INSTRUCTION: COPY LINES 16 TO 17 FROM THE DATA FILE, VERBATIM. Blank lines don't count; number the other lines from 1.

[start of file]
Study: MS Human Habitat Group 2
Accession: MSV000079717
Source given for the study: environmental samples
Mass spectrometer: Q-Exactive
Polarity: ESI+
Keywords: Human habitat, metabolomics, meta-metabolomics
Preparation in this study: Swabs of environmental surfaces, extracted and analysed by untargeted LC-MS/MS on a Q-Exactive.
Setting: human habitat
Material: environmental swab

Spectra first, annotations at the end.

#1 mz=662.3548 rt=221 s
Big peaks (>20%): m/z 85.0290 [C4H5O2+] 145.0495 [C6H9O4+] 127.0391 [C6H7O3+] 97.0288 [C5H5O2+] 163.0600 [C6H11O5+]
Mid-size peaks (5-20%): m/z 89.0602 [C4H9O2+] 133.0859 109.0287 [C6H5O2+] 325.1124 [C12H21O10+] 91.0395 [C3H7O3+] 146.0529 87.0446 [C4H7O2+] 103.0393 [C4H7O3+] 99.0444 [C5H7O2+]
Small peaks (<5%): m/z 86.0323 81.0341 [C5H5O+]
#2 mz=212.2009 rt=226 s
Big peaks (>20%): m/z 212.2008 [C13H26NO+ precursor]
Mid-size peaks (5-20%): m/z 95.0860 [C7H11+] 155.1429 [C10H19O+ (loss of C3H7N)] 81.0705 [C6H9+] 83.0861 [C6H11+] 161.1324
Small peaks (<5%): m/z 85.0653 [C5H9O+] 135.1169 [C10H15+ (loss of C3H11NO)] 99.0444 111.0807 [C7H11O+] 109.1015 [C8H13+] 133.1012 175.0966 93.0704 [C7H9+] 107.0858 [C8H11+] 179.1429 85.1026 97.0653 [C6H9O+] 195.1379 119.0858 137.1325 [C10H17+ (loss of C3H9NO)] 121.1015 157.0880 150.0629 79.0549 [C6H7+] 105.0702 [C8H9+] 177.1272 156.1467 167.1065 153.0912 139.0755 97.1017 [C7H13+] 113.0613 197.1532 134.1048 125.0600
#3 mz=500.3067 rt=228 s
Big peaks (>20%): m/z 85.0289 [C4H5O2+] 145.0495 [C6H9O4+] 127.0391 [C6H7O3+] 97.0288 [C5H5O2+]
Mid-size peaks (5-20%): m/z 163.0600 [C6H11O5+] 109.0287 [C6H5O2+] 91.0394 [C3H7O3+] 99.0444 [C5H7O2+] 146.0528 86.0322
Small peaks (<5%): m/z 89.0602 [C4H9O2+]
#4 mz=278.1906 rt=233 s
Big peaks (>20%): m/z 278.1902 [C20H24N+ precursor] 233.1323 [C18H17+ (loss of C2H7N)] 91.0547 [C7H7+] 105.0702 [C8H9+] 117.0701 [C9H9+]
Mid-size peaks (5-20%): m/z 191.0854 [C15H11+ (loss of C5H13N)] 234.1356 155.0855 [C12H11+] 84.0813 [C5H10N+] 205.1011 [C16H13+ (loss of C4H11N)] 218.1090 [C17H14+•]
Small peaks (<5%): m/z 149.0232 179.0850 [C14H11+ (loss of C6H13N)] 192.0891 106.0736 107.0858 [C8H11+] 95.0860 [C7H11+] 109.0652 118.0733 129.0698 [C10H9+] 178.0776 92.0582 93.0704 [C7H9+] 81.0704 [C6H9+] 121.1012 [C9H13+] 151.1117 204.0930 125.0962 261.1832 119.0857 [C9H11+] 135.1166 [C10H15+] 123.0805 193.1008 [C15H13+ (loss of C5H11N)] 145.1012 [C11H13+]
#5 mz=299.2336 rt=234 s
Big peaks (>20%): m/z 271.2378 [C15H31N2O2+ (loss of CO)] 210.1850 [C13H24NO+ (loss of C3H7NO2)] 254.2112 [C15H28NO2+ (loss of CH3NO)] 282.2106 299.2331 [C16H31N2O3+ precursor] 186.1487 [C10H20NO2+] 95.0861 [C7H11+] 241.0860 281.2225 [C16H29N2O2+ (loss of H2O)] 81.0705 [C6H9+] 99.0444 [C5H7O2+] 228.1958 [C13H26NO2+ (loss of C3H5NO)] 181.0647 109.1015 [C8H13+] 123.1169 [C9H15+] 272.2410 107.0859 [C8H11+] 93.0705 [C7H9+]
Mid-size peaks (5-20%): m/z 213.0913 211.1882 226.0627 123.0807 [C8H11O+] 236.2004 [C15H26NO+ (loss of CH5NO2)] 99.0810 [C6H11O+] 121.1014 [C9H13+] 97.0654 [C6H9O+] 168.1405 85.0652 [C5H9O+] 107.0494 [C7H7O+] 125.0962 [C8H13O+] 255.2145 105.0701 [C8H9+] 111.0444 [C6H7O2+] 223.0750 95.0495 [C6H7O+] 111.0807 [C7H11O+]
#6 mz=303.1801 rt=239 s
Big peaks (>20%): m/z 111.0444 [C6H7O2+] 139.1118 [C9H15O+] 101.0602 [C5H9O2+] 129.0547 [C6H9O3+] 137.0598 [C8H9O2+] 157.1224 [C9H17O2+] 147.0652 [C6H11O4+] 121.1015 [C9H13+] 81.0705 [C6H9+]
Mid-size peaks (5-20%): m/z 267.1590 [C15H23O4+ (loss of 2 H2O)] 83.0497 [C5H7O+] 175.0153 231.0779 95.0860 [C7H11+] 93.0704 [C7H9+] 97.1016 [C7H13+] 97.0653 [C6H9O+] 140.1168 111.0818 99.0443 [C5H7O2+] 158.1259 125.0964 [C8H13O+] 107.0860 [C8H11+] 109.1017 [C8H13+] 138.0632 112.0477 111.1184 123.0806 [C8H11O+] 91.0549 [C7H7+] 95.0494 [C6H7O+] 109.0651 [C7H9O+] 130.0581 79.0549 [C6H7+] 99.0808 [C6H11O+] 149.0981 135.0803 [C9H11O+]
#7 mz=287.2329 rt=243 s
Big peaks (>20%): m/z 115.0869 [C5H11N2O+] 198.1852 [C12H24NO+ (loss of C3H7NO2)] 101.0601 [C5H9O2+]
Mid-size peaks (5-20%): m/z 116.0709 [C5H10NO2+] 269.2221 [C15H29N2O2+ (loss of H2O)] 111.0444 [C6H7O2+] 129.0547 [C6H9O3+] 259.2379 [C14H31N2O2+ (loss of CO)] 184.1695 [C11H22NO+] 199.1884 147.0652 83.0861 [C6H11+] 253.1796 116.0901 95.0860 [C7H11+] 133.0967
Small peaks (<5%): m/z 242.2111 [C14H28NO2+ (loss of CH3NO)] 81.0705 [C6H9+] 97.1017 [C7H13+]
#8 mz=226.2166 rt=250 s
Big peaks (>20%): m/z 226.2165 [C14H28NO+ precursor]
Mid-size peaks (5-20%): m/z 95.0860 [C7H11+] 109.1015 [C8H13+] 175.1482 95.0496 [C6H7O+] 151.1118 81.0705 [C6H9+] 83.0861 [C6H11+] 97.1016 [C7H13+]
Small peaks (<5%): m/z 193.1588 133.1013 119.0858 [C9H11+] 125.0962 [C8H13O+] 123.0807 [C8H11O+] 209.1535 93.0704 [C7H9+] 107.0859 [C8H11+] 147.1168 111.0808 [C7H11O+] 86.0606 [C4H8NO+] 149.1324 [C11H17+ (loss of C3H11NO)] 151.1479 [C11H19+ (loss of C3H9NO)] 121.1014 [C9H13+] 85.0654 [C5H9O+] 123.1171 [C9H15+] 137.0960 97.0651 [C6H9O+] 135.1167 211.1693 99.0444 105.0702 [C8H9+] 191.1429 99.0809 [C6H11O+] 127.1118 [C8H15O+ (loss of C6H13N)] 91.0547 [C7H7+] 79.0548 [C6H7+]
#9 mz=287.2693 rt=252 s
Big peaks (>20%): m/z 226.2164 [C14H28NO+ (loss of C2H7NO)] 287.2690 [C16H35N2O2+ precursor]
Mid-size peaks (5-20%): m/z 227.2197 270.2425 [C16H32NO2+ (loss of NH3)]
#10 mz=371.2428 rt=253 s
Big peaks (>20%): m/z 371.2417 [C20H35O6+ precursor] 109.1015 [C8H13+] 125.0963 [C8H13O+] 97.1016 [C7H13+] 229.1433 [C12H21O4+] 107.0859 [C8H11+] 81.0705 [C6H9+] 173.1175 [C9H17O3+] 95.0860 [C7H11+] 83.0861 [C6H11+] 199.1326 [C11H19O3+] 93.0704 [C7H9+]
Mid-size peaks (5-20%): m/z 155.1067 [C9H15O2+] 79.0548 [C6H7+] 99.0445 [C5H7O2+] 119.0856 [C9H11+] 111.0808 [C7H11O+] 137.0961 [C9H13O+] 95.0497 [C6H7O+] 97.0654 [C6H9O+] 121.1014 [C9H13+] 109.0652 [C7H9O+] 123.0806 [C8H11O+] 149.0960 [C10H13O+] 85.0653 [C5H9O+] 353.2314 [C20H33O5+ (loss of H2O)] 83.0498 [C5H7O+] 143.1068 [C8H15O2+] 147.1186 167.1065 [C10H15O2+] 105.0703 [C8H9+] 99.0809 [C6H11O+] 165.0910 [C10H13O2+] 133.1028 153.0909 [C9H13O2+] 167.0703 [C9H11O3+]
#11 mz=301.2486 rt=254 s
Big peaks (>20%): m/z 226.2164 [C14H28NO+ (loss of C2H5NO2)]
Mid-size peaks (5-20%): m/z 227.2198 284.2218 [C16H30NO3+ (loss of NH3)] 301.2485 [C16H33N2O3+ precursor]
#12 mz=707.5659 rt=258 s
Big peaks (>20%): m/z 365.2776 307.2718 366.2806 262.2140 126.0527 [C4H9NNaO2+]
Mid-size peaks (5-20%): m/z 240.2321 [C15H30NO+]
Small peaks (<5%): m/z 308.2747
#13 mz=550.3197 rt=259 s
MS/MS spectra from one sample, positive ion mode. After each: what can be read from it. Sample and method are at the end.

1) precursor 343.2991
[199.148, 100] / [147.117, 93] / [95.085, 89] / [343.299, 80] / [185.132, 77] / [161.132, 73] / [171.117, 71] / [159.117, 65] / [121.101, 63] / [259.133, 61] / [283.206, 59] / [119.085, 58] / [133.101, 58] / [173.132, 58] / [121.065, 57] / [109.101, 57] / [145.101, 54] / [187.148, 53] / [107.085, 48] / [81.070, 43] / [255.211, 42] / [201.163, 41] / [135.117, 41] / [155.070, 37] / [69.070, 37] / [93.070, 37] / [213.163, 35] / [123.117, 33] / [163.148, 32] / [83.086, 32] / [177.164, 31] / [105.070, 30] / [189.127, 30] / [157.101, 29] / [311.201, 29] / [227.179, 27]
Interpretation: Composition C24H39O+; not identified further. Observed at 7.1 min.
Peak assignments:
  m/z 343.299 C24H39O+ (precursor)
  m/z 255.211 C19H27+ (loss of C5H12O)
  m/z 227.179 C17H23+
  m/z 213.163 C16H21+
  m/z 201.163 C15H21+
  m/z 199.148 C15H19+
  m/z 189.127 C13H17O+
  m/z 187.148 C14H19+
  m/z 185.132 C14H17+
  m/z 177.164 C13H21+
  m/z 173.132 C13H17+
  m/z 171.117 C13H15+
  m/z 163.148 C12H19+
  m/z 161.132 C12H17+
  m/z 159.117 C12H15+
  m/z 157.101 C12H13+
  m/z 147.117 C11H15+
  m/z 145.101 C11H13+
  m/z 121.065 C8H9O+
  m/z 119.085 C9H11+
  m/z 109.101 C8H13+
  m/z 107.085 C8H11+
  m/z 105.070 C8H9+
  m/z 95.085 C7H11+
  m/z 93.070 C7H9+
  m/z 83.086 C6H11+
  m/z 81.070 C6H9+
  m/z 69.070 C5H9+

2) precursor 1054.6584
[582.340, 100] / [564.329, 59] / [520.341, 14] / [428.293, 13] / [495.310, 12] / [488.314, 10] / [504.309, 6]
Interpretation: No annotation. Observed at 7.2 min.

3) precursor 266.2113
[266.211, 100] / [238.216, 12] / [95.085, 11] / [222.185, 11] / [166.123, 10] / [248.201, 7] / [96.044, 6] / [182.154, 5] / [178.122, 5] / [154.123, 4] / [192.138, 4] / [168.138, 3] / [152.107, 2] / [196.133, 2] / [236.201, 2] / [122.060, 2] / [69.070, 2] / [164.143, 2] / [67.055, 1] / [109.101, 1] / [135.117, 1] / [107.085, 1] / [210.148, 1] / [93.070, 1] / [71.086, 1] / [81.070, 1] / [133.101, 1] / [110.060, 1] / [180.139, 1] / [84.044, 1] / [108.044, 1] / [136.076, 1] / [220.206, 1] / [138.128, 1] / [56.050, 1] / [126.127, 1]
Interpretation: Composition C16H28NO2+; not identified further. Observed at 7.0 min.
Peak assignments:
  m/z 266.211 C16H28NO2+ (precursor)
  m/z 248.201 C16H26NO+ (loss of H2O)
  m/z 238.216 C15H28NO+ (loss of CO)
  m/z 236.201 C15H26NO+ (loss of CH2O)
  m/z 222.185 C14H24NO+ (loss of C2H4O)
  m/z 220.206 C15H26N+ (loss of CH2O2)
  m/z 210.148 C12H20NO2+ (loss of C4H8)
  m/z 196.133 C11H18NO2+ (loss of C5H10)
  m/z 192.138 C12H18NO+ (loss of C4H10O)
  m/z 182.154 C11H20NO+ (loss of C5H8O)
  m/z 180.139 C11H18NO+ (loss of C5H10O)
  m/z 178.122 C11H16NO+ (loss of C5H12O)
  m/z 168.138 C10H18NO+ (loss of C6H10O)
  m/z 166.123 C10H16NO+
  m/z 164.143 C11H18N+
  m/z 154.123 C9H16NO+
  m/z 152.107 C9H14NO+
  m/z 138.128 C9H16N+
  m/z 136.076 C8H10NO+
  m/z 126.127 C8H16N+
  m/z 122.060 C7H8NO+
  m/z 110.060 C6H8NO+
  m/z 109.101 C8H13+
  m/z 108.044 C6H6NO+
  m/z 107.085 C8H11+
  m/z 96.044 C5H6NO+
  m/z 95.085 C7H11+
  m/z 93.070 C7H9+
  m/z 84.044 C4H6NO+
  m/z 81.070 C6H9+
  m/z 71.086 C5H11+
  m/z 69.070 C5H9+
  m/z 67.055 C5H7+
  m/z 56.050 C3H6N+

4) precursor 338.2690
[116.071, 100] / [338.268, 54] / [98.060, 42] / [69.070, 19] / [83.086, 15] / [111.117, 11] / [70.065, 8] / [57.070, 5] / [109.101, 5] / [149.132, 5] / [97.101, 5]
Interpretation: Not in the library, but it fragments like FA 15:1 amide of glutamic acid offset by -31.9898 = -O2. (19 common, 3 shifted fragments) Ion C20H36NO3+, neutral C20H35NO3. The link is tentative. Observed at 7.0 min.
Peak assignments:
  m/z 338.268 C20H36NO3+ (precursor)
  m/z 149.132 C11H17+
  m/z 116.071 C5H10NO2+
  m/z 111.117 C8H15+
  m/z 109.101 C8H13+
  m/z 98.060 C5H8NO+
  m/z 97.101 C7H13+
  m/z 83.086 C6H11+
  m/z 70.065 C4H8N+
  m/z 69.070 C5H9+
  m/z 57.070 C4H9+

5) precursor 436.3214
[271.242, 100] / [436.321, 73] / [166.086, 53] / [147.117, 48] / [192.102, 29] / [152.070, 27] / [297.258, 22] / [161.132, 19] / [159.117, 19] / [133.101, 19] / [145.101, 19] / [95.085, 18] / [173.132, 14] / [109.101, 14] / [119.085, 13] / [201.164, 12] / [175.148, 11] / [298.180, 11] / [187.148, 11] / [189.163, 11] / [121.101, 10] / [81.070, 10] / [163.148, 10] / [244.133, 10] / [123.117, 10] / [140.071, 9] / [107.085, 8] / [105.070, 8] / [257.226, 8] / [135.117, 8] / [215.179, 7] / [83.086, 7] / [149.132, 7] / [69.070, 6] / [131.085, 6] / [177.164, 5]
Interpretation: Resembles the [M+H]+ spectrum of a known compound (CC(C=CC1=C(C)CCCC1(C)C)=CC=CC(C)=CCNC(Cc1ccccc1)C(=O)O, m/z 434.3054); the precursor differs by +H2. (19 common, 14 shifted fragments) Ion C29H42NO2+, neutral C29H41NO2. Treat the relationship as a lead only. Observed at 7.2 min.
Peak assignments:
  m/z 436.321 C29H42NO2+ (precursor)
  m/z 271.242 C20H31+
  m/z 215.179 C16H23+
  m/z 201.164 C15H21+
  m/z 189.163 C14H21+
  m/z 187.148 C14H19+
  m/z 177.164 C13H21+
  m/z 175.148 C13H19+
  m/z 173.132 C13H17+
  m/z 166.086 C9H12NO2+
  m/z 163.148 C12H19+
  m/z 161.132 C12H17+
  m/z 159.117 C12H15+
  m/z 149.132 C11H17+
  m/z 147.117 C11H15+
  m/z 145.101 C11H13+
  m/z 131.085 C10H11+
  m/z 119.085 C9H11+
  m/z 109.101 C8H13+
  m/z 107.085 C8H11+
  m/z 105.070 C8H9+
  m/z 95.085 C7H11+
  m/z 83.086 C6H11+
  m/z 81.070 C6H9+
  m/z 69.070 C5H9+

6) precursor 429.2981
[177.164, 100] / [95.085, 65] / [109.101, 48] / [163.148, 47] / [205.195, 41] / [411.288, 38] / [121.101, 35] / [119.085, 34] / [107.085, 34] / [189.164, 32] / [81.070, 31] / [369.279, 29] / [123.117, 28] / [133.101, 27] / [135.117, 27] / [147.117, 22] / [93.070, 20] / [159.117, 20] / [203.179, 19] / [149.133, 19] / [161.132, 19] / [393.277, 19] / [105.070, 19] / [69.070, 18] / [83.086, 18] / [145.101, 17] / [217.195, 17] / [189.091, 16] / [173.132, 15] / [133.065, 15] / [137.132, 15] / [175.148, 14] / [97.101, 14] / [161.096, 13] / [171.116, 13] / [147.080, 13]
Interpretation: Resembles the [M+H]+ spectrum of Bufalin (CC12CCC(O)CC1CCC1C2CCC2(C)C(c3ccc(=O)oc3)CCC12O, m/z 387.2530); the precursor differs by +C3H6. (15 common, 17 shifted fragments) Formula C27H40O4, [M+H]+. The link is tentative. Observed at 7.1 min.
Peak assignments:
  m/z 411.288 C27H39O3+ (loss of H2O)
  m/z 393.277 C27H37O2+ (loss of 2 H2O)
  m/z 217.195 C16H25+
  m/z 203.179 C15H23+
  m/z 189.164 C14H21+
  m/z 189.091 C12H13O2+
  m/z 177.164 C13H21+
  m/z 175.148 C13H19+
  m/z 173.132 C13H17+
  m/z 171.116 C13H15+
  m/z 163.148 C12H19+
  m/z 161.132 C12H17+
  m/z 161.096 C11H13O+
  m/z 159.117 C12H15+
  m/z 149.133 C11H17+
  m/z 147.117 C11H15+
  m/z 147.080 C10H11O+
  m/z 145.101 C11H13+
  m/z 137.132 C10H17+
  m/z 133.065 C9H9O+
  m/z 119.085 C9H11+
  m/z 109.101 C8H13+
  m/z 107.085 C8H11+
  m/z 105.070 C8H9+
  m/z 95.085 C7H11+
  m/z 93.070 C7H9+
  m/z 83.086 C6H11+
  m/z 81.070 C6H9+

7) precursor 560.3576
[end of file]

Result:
Big peaks (>20%): m/z 212.2008 [C13H26NO+ precursor]
Mid-size peaks (5-20%): m/z 95.0860 [C7H11+] 155.1429 [C10H19O+ (loss of C3H7N)] 81.0705 [C6H9+] 83.0861 [C6H11+] 161.1324